FIG. 313– Costotransverse articulation. Seen from above. (Picture From the Classic Gray's Anatomy)
[[The Anterior Costotransverse Ligament (ligamentum costotransversarium anterius; anterior superior ligament)]]—The anterior costotransverse ligament is attached below to the sharp crest on the upper border of the neck of the rib, and passes obliquely upward and lateralward to the lower border of the transverse process immediately above. It is in relation, in front, with the intercostal vessels and nerves; its medial border is thickened and free, and bounds an aperture which transmits the posterior branches of the intercostal vessels and nerves; its lateral border is continuous with a thin aponeurosis, which covers the Intercostalis externus. The first rib has no anterior costotransverse ligament. A band of fibers, the lumbocostal ligament in series with the anterior costotransverse ligaments, connects the neck of the twelfth rib to the base of the transverse process of the first lumbar vertebra; it is merely a thickened portion of the posterior layer of the lumbodorsal fascia. 13
FIG. 314– Section of the costotransverse joints from the third to the ninth inclusive. Constrast the concave facets on the upper with the flattened facets on the lower transverse processes. (Picture From the Classic Gray's Anatomy)
[[The Posterior Costotransverse Ligament (ligamentum costotransversarium posterius)]]—The posterior costotransverse ligament is a feeble band which is attached below to the neck of the rib and passes upward and medialward to the base of the transverse process and lateral border of the inferior articular process of the vertebra above. 14
[[The Ligament of the Neck of the Rib (ligamentum colli costæ middle costotransverse or interosseous ligament)]]—The ligament of the neck of the rib consists of short but strong fibers, connecting the rough surface on the back of the neck of the rib with the anterior surface of the adjacent transverse process. A rudimentary ligament may be present in the case of the eleventh and twelfth ribs. 15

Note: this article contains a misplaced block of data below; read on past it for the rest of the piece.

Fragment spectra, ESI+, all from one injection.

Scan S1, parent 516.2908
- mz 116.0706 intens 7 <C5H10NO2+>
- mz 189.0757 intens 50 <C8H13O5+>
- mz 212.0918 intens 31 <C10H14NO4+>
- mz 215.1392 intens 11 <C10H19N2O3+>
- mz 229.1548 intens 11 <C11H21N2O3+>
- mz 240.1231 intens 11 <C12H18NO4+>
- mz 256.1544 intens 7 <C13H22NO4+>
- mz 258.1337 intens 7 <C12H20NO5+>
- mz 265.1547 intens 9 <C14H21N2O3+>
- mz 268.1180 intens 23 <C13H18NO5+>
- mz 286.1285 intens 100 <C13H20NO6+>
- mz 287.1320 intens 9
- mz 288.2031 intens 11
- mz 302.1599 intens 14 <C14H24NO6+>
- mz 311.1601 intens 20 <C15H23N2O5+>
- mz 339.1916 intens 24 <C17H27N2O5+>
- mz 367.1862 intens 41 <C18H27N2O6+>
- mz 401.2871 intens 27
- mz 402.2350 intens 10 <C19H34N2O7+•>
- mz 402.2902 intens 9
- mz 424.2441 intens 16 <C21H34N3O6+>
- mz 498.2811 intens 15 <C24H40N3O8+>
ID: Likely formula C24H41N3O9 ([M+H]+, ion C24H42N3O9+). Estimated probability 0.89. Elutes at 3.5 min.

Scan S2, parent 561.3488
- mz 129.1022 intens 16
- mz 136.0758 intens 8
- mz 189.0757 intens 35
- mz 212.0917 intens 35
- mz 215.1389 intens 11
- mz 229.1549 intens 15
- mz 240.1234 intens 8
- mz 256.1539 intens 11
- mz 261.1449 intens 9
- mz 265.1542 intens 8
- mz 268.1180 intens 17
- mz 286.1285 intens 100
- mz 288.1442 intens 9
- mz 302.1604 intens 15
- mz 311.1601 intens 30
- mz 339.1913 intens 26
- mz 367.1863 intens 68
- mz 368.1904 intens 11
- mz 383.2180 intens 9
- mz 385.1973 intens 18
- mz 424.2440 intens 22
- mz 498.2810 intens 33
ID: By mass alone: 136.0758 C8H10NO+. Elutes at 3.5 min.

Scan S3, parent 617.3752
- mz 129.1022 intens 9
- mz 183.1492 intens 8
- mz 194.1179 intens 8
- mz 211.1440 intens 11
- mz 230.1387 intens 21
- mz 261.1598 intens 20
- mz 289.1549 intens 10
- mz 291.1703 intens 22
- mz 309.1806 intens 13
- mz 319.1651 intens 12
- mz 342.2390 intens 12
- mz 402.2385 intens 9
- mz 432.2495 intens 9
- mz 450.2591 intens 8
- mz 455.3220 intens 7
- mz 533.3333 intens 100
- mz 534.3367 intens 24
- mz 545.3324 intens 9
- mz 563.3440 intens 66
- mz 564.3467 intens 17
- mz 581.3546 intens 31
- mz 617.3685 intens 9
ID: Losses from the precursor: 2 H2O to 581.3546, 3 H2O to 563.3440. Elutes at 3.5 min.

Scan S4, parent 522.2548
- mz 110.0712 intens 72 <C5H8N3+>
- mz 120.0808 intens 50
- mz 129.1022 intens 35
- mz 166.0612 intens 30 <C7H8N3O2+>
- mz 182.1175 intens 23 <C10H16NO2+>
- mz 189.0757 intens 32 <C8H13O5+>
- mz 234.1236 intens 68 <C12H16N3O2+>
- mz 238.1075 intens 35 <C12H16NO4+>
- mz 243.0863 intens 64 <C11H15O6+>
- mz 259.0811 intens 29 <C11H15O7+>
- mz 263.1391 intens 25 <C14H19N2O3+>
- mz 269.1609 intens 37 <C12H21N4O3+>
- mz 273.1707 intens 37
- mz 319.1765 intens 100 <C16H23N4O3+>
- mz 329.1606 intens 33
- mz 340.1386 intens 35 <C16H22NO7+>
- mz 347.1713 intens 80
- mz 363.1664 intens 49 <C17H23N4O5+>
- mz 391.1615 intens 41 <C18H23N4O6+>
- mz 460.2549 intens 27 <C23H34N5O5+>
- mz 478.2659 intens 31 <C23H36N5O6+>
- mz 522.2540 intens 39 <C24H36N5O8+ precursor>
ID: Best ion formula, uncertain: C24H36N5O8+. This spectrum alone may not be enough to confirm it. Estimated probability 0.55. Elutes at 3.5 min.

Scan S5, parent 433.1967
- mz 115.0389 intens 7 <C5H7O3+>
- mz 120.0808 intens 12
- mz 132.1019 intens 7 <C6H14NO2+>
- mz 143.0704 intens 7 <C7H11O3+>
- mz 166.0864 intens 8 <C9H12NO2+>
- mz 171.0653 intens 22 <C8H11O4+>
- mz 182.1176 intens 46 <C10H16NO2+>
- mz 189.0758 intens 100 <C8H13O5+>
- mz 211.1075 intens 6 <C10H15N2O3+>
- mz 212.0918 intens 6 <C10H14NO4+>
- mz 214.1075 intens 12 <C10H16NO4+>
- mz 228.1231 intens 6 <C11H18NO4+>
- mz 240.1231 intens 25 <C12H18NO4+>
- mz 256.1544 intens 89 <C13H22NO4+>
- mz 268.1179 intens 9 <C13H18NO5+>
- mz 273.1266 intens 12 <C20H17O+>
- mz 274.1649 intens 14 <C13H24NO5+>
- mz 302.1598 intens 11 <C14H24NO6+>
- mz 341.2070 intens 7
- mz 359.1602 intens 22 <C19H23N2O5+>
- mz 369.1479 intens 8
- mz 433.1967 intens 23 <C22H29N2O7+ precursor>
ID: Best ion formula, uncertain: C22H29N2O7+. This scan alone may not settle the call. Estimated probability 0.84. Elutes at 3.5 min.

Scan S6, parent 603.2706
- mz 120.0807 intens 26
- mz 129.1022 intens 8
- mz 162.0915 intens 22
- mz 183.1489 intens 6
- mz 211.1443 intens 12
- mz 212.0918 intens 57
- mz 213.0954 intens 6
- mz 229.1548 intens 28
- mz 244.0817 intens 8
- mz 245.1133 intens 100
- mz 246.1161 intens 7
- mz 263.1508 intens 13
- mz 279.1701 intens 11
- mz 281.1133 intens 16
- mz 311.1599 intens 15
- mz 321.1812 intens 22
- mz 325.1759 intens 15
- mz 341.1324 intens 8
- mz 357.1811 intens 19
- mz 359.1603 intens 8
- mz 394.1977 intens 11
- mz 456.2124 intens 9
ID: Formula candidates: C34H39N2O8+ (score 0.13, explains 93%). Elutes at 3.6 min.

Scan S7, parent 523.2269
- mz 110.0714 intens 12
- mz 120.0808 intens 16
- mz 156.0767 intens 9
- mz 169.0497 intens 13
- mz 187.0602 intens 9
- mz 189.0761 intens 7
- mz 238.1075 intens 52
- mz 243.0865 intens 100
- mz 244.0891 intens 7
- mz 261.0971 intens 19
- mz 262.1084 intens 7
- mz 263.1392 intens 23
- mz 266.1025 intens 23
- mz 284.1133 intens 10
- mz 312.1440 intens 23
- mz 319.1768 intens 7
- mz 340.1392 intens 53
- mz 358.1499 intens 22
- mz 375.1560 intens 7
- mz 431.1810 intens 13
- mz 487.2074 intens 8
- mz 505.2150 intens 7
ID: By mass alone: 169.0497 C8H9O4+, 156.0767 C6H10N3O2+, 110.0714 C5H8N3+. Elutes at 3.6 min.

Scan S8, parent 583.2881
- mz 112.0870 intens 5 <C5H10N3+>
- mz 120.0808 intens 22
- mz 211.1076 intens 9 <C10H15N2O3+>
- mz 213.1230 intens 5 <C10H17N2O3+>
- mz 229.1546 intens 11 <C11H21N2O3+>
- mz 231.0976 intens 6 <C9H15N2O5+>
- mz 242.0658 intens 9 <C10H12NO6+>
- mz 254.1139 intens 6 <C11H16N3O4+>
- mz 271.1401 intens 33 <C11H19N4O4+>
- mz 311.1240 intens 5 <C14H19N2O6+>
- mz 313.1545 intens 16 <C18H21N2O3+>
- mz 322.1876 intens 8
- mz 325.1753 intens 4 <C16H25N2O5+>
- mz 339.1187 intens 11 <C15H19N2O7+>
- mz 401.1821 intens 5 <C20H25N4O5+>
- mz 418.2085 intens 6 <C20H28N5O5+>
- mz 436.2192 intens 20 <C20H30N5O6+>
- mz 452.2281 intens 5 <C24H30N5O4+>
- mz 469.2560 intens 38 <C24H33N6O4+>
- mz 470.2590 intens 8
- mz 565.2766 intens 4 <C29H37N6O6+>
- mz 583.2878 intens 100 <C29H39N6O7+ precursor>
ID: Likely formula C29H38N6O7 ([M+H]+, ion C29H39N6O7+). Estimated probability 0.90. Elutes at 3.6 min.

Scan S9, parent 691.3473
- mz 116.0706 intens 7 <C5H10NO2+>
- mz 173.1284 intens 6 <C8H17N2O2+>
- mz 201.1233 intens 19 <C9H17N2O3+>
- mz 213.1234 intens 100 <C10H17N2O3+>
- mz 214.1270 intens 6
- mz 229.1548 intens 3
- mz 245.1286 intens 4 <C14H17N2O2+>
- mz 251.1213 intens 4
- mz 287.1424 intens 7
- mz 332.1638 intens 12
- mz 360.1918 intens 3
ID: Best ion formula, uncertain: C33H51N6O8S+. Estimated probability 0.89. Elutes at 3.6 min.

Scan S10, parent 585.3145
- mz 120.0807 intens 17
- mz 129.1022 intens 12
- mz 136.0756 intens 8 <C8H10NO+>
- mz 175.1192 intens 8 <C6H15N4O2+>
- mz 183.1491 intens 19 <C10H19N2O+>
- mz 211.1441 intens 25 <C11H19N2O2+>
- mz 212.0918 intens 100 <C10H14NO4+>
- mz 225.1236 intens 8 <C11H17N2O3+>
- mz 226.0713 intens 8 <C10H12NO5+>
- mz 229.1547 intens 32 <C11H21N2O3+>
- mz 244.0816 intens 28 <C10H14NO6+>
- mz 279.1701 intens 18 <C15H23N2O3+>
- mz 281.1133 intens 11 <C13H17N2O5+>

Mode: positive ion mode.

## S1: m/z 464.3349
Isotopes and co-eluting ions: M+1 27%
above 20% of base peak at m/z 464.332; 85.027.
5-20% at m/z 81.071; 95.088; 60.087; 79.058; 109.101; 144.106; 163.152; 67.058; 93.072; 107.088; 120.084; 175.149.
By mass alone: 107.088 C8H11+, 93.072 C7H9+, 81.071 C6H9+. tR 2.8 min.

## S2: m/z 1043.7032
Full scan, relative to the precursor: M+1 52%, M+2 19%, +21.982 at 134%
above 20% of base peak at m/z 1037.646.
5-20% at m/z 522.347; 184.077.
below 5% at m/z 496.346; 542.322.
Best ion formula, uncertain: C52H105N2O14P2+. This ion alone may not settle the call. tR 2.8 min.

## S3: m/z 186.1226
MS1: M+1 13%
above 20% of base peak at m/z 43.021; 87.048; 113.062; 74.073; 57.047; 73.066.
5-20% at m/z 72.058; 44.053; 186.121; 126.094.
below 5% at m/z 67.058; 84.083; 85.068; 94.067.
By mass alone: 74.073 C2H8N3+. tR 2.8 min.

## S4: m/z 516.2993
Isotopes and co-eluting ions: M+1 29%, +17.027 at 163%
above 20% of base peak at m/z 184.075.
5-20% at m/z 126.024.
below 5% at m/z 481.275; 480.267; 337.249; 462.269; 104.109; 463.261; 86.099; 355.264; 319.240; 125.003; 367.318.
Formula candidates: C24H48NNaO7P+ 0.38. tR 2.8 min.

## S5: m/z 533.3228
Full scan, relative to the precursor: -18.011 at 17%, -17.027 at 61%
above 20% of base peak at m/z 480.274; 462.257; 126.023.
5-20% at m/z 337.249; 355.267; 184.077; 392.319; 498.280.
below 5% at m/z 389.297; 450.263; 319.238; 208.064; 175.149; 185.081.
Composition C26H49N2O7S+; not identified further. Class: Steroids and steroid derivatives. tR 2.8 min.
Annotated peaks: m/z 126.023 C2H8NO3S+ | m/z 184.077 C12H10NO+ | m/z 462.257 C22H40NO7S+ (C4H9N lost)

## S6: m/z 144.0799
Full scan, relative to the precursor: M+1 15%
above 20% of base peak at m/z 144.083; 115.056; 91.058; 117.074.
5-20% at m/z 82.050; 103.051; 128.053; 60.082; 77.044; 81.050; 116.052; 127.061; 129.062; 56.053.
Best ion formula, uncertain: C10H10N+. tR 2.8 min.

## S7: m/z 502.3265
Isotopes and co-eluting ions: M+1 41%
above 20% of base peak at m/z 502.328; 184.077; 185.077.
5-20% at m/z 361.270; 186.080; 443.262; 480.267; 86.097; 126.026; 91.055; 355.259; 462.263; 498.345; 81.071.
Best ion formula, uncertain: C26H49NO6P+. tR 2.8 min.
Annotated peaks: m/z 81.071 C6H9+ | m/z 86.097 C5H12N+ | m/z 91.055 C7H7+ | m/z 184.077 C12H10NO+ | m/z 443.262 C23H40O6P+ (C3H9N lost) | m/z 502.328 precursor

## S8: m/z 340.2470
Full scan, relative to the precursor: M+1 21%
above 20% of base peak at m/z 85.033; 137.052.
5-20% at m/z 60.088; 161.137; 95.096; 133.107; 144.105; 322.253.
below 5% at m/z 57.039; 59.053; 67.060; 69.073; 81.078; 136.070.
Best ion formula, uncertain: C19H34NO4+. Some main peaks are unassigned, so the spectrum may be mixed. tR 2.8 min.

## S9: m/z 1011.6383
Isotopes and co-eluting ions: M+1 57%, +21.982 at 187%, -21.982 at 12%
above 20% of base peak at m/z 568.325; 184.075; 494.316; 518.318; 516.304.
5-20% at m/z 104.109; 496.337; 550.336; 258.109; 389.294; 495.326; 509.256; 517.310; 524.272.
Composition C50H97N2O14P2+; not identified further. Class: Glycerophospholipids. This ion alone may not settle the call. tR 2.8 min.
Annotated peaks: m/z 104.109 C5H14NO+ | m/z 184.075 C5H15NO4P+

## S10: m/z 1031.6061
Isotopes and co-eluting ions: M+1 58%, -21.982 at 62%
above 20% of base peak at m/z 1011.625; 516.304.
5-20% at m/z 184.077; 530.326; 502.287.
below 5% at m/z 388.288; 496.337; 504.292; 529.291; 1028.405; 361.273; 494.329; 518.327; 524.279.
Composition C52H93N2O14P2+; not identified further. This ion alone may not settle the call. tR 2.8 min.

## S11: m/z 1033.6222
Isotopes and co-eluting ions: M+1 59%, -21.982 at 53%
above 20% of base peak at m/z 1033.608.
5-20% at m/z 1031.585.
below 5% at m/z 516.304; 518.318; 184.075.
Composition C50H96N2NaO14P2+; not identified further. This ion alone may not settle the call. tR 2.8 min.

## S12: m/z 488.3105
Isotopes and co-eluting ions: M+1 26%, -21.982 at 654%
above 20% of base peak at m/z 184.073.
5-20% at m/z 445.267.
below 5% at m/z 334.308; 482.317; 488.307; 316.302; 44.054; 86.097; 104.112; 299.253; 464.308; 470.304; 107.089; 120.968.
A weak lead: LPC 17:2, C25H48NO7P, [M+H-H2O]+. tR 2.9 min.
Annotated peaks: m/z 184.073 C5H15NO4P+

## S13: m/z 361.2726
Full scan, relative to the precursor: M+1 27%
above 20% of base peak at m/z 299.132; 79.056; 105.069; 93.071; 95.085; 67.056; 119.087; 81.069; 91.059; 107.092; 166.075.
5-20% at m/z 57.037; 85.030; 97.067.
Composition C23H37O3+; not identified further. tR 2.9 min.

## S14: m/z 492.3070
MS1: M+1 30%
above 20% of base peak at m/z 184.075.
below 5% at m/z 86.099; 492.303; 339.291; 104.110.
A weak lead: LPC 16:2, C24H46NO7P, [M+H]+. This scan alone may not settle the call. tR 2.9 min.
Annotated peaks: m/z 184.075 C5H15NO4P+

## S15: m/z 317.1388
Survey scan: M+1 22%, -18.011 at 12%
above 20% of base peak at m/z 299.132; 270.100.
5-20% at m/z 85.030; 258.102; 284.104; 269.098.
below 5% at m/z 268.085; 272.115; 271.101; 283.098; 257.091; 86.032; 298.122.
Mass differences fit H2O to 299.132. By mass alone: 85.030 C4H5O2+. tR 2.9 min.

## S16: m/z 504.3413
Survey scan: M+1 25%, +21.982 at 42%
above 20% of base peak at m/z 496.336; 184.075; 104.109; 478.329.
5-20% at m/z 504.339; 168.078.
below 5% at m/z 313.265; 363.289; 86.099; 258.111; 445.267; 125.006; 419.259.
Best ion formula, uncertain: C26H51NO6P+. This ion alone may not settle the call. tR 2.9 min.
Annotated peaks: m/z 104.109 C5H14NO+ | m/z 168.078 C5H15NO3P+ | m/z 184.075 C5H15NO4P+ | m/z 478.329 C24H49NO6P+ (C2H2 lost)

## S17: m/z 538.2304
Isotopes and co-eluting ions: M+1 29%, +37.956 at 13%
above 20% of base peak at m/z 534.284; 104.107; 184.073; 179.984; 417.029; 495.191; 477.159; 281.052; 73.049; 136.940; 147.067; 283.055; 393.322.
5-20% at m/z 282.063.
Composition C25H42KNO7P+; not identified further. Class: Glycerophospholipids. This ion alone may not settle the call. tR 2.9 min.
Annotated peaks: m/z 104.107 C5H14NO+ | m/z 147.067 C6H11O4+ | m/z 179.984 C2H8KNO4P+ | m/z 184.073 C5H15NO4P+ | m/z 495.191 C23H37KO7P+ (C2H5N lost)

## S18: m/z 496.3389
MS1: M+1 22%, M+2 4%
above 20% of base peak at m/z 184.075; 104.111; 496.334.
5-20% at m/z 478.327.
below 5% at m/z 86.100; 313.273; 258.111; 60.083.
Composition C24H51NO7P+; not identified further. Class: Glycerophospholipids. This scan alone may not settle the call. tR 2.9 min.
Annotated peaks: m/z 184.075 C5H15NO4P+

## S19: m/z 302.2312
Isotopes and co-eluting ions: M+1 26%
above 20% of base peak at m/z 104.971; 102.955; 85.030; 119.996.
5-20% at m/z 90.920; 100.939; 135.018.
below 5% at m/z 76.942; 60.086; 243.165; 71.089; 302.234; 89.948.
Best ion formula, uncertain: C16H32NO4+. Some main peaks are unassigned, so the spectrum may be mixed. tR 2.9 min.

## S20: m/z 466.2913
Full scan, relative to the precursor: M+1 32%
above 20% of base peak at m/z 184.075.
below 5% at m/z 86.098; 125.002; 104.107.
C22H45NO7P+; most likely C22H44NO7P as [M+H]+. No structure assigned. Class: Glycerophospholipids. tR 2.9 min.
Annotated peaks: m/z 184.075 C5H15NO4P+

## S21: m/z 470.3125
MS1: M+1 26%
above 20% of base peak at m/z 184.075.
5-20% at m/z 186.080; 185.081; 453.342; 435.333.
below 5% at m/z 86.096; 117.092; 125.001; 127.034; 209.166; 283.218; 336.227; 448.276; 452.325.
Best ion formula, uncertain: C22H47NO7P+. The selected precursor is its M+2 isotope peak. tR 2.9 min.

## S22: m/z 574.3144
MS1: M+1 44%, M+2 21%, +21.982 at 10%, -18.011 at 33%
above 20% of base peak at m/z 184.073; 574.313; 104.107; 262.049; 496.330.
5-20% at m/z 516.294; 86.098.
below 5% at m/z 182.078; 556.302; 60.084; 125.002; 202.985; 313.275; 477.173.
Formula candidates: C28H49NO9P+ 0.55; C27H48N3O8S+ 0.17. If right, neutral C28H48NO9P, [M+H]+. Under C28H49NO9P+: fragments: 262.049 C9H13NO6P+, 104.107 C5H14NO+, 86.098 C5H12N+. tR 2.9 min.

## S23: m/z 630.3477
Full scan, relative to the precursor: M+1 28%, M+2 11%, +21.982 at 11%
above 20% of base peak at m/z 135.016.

[[The Ligament of the Tubercle of the Rib (ligamentum tuberculi costæ posterior costotransverse ligament)]]—The ligament of the tubercle of the rib is a short but thick and strong fasciculus, which passes obliquely from the apex of the transverse process to the rough non-articular portion of the tubercle of the rib. The ligaments attached to the upper ribs ascend from the transverse processes; they are shorter and more oblique than those attached to the inferior ribs, which descend slightly. 16
Movements—The heads of the ribs are so closely connected to the bodies of the vertebræ by the radiate and interarticular ligaments that only slight gliding movements of the articular surfaces on one another can take place. Similarly, the strong ligaments binding the necks and tubercles of the ribs to the transverse processes limit the movements of the costotransverse joints to slight gliding, the nature of which is determined by the shape and direction of the articular surfaces (Fig. 314). In the upper six ribs the articular surfaces on the tubercles are oval in shape and convex from above downward; they fit into corresponding concavities on the anterior surfaces of the transverse processes, so that upward and downward movements of the tubercles are associated with rotation of the rib neck on its long axis. In the seventh, eighth, ninth, and tenth ribs the articular surfaces on the tubercles are flat, and are directed obliquely downward, medialward, and backward. The surfaces with which they articulate are placed on the upper margins of the transverse processes; when, therefore, the tubercles are drawn up they are at the same time carried backward and medialward. The two joints, costocentral and costotransverse, move simultaneously and in the same directions, the total effect being that the neck of the rib moves as if on a single joint, of which the costocentral and costotransverse articulations form the ends. In the upper six ribs the neck of the rib moves but slightly upward and downward; its chief movement is one of rotation around its own long axis, rotation backward being associated with depression, rotation forward with elevation. In the seventh, eighth, ninth, and tenth ribs the neck of the rib moves upward, backward, and medialward, or downward, forward, and lateralward; very slight rotation accompanies these movements. 17
Note to Contributors of Gray's Anatomy